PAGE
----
The use of vaginal mesh to treat stress urinary incontinence (SUI) has been suspended by the Department of Health and NHS England, meaning around 11,000 women per year will no longer receive the controversial surgery.
Women around the world have reported life-changing side effects after receiving the treatment, including debilitating pain leaving some unable to walk, work or have sex.
Campaigners have long called for a ban on the mesh, and following initial meetings with women and families adversely affected by procedures, the Independent Medicines and Medical Devices Safety Review concluded there must be an immediate pause in the use of surgical mesh for the treatment of SUI.
The Department of Health and NHS England have both accepted the recommendation, which has been called “long overdue” by campaigners.
[READ MORE: What is vaginal mesh?]
Vaginal mesh surgery, largely given to women who experience incontinence after childbirth, involves inserting a synthetic net material into the body to patch up an area of weak connective tissue or ligaments. It’s sometimes also referred to as tape or sling surgery. Alternative types of surgery and medication are still available for women with SUI.
Baroness Julia Cumberlege, who led the review, said the mesh should not be used for the treatment of SUI until a set of conditions to mitigate the risks of injury are met.
“My team and I are in no doubt that this pause is necessary. We must stop exposing women to the risk of life-changing and life-threatening injuries,” she said.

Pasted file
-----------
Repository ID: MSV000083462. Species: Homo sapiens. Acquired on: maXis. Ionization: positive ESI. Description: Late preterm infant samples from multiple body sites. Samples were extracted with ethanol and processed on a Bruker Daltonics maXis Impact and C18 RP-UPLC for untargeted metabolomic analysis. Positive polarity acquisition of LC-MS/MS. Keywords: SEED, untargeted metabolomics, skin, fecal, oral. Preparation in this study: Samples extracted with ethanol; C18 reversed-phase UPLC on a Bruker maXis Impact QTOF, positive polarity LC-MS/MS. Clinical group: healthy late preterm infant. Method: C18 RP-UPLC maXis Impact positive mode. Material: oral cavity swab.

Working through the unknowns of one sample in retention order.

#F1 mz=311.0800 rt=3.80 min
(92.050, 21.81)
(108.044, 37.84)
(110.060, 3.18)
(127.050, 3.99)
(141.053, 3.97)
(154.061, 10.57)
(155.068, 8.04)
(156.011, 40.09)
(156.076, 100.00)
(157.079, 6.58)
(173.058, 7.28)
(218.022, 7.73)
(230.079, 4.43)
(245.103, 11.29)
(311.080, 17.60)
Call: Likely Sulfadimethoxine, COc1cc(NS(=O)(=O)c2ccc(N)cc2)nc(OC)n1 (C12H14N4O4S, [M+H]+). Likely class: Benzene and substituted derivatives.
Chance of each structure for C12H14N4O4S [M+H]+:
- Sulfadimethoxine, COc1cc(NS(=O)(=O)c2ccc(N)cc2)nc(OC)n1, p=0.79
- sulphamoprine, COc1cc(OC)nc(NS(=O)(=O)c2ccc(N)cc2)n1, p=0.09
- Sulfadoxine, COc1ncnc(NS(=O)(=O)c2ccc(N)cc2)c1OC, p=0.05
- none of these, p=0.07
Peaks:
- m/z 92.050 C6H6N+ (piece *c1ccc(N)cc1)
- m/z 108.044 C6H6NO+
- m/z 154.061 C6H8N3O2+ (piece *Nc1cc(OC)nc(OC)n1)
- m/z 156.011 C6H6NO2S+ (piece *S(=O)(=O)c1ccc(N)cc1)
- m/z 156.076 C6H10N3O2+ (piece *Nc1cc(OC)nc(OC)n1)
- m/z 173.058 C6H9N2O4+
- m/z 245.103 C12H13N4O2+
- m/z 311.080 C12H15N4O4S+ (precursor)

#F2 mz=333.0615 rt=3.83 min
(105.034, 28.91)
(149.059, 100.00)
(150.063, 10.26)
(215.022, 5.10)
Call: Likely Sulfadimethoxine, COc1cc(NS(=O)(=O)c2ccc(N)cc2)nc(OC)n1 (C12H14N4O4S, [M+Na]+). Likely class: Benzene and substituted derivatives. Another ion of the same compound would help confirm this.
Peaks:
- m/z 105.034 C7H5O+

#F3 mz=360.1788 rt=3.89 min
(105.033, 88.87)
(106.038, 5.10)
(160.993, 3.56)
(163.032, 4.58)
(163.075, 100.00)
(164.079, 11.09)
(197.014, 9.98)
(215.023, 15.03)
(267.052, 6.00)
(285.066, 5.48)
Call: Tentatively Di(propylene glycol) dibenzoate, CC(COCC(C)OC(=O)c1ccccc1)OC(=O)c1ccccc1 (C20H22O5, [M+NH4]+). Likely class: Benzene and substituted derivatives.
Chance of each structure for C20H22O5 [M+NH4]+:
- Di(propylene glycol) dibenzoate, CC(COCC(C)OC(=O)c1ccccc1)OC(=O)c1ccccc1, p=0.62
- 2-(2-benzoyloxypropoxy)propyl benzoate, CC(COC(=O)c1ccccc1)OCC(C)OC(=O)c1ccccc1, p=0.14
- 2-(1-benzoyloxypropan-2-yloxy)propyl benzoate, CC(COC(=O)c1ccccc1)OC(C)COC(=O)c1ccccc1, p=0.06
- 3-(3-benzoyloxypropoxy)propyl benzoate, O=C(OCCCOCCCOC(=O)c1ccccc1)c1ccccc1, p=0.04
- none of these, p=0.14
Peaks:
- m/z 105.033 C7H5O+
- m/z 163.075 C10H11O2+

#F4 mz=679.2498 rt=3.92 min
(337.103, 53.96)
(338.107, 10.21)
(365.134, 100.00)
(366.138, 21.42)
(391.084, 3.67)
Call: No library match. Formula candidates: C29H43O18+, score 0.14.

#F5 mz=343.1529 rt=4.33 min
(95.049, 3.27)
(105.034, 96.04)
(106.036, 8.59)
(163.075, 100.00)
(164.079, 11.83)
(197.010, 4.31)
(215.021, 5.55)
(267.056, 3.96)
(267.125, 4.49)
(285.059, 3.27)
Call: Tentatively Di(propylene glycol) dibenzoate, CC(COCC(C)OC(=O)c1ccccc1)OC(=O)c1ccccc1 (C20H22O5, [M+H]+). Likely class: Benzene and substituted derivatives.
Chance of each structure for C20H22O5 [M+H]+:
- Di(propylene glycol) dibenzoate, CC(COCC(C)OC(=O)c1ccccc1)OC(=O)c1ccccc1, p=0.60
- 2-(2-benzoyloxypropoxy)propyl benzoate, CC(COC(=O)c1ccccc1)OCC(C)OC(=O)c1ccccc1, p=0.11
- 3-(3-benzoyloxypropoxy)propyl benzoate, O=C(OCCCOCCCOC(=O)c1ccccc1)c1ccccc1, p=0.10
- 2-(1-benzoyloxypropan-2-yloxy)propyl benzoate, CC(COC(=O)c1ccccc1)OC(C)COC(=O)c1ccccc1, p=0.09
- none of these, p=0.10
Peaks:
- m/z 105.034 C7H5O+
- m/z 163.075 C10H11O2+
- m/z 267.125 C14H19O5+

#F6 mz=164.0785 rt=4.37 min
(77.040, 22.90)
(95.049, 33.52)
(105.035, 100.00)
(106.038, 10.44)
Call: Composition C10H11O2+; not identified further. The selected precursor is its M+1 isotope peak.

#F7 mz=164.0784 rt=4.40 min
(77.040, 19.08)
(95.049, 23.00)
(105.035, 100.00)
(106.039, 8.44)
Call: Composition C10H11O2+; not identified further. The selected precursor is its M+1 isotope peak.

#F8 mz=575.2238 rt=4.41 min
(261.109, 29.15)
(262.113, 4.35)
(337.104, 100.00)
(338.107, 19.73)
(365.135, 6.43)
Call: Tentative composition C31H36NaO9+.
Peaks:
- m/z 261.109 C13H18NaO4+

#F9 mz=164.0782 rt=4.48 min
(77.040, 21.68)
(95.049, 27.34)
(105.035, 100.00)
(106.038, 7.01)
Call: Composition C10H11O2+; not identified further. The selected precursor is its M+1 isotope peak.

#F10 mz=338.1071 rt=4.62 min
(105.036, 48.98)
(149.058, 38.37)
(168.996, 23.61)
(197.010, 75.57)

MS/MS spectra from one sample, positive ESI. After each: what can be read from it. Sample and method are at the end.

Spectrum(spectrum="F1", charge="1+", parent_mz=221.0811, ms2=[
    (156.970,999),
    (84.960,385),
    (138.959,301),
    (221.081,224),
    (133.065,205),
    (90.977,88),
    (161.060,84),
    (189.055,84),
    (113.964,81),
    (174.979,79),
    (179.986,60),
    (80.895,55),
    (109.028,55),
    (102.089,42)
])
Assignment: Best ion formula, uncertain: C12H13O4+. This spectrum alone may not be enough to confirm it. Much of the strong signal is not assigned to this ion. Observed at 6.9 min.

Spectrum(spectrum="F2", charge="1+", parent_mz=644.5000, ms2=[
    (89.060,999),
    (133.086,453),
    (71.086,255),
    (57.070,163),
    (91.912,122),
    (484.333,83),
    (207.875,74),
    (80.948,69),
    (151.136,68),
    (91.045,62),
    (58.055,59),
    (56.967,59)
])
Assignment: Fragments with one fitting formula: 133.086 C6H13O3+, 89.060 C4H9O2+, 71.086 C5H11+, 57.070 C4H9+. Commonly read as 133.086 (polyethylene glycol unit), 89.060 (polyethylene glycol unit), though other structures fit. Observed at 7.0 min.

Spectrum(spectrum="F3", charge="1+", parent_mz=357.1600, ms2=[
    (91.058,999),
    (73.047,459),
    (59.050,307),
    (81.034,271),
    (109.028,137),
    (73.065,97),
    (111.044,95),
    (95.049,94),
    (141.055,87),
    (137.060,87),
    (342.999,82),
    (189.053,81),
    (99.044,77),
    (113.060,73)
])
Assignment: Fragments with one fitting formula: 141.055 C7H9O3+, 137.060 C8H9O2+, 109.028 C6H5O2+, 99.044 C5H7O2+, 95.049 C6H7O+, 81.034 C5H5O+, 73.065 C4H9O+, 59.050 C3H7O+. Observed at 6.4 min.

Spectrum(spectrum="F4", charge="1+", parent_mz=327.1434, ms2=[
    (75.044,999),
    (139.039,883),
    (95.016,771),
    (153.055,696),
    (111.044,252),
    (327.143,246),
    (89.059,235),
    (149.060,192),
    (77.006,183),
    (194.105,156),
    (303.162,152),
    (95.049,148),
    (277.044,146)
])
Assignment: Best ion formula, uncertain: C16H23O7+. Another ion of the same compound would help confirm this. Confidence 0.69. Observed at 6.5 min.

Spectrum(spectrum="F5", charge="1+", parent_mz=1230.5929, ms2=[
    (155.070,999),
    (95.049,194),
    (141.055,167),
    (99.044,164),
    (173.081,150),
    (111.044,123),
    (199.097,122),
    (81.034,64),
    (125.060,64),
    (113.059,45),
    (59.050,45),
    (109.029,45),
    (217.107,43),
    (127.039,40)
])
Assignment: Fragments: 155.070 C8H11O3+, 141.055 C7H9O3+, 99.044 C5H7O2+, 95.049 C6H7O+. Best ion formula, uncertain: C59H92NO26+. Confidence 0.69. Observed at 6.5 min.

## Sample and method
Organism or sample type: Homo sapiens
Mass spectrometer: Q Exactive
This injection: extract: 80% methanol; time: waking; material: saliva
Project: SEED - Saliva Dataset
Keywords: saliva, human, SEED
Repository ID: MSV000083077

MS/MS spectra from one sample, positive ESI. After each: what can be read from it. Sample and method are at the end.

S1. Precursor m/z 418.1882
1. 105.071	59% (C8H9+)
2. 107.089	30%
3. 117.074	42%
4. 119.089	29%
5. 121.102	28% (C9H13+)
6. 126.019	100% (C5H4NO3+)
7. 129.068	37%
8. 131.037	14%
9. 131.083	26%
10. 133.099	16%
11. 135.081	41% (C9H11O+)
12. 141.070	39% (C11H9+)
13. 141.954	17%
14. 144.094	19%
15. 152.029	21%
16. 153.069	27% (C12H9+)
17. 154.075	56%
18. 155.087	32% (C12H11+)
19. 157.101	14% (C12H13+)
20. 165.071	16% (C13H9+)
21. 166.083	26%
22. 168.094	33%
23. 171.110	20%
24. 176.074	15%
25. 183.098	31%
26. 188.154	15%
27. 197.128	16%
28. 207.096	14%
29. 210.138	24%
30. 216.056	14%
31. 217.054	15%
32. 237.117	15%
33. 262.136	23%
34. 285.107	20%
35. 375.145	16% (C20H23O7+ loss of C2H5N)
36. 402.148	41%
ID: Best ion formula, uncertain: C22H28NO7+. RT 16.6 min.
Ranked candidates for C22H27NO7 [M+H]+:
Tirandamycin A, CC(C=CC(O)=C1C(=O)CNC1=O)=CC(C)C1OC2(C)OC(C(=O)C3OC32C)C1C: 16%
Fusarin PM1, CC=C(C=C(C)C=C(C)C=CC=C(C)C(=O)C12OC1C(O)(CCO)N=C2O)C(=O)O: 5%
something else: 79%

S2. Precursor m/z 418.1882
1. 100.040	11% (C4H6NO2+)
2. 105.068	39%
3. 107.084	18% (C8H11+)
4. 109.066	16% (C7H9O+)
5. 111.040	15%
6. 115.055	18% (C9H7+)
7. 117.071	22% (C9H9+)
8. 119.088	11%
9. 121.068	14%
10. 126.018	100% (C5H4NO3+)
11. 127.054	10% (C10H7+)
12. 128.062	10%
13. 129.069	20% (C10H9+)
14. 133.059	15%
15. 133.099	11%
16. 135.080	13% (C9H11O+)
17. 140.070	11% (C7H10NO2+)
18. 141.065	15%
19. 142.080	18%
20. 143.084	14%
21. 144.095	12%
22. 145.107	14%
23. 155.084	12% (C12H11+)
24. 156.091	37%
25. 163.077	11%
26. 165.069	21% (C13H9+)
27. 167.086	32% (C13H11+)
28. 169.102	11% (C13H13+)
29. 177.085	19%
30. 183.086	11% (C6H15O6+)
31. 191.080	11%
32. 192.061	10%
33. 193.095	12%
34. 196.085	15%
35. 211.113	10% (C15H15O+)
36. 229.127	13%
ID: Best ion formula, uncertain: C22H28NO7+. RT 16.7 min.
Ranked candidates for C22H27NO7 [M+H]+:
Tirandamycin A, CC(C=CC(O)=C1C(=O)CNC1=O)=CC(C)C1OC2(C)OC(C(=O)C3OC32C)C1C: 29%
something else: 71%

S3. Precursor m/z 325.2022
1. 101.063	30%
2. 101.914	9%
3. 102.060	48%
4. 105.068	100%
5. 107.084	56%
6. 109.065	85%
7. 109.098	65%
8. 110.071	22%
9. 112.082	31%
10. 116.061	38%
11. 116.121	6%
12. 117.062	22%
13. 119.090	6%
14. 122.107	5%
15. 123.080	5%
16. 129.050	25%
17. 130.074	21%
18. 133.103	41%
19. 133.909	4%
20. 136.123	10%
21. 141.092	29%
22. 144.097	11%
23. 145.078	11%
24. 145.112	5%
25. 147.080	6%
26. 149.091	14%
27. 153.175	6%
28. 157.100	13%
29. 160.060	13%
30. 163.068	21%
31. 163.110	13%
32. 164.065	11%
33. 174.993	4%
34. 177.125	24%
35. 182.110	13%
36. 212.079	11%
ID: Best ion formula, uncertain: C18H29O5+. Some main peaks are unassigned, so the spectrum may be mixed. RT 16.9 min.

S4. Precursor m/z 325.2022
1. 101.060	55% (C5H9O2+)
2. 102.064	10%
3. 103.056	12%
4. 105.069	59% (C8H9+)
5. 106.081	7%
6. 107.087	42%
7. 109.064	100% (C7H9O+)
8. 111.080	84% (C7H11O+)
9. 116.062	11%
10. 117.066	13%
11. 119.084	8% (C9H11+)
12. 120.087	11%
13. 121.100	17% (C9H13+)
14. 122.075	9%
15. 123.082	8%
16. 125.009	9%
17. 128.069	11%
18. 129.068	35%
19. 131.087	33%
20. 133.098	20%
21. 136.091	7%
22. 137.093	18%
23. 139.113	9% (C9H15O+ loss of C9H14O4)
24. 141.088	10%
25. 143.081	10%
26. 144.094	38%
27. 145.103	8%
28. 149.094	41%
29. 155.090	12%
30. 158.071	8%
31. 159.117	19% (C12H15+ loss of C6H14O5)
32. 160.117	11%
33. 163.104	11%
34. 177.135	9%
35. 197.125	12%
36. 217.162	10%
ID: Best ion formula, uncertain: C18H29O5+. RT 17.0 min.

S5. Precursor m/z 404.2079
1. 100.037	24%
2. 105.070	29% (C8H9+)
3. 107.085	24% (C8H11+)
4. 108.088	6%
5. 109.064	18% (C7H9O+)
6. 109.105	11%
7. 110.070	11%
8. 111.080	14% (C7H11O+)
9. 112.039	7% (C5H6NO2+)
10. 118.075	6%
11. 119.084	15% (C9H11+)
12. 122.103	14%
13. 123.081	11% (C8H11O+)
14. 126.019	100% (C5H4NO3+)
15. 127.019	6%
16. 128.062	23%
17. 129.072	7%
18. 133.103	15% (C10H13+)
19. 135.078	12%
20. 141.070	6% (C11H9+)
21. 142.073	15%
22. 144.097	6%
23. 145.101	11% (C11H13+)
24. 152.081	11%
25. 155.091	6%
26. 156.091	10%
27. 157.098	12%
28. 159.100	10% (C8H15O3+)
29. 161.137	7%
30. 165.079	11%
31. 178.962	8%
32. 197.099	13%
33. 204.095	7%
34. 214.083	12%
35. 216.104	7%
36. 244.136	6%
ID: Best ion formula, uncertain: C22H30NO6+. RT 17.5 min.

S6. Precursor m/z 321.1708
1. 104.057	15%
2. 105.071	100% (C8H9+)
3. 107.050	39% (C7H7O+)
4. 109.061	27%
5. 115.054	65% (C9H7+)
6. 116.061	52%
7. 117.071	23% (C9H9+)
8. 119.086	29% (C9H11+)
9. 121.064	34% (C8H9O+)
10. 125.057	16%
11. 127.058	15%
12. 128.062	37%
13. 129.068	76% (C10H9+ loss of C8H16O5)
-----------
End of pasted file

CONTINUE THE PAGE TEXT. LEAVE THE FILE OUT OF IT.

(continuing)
Between April 2008 to March 2017, 100,516 patients received vaginal mesh surgery for incontinence in England, equating to just over 11,000 each year, according to data from NHS digital.
Baroness Cumberlege said a set on conditions should be met before the use of surgical mesh for SUI resumes, and these should be met by March 2019.
“We strongly believe that mesh must not be used to treat women with stress urinary incontinence until we can manage the risk of complications much more effectively,” she added. “We have not seen evidence on the benefits of mesh that outweighs the severity of human suffering caused by mesh complications.
“I have been appalled at the seriousness and scale of the tragic stories we have heard from women and their families. We have heard from many women who are suffering terribly. Their bravery and dignity in speaking out is deeply moving, and their sadness, anger, pain and frustration at what has happened to them and others has been compelling. We had to act now.”
The National Institute for Health and Care Excellence (NICE) has already recommended the use mesh for vaginal wall prolapse should be suspended and only used in the “context of research” while more is carried out.
Commenting on the latest suspension, chair of the All Party Parliamentary Group on Surgical Mesh Implants, Owen Smith MP, said: “This is wonderful news and it is long overdue, it is also a complete vindication of all those women who have campaigned tirelessly to suspend mesh and highlighted the damage the procedure has caused to many women.”
He urged the Health Secretary to formally announce the decision and “assure MPs that no mesh operations will take place during this suspension”.
“I hope that Ministers in Wales and Scotland and civil servants in Northern Ireland will follow suit and halt the procedure,” he said.
Kath Sansom, founder of campaign group Sling the Mesh, added: “This is incredible news and vindication for more than 6,100 members of Sling The Mesh who have been maimed by this operation and then ignored, some for years. It is testament to people power. Our members have written, emailed, attended Parliament and lobbied to get this result and I am delighted.”
Sansom has also called for the suspension of other mesh surgeries, such as rectopexy mesh, which is used when patients suffer faecal incontinence after a rectal prolapse. Members of the public have also previously told HuffPost UK they’ve experienced life-changing complications as a result of hernia mesh operations.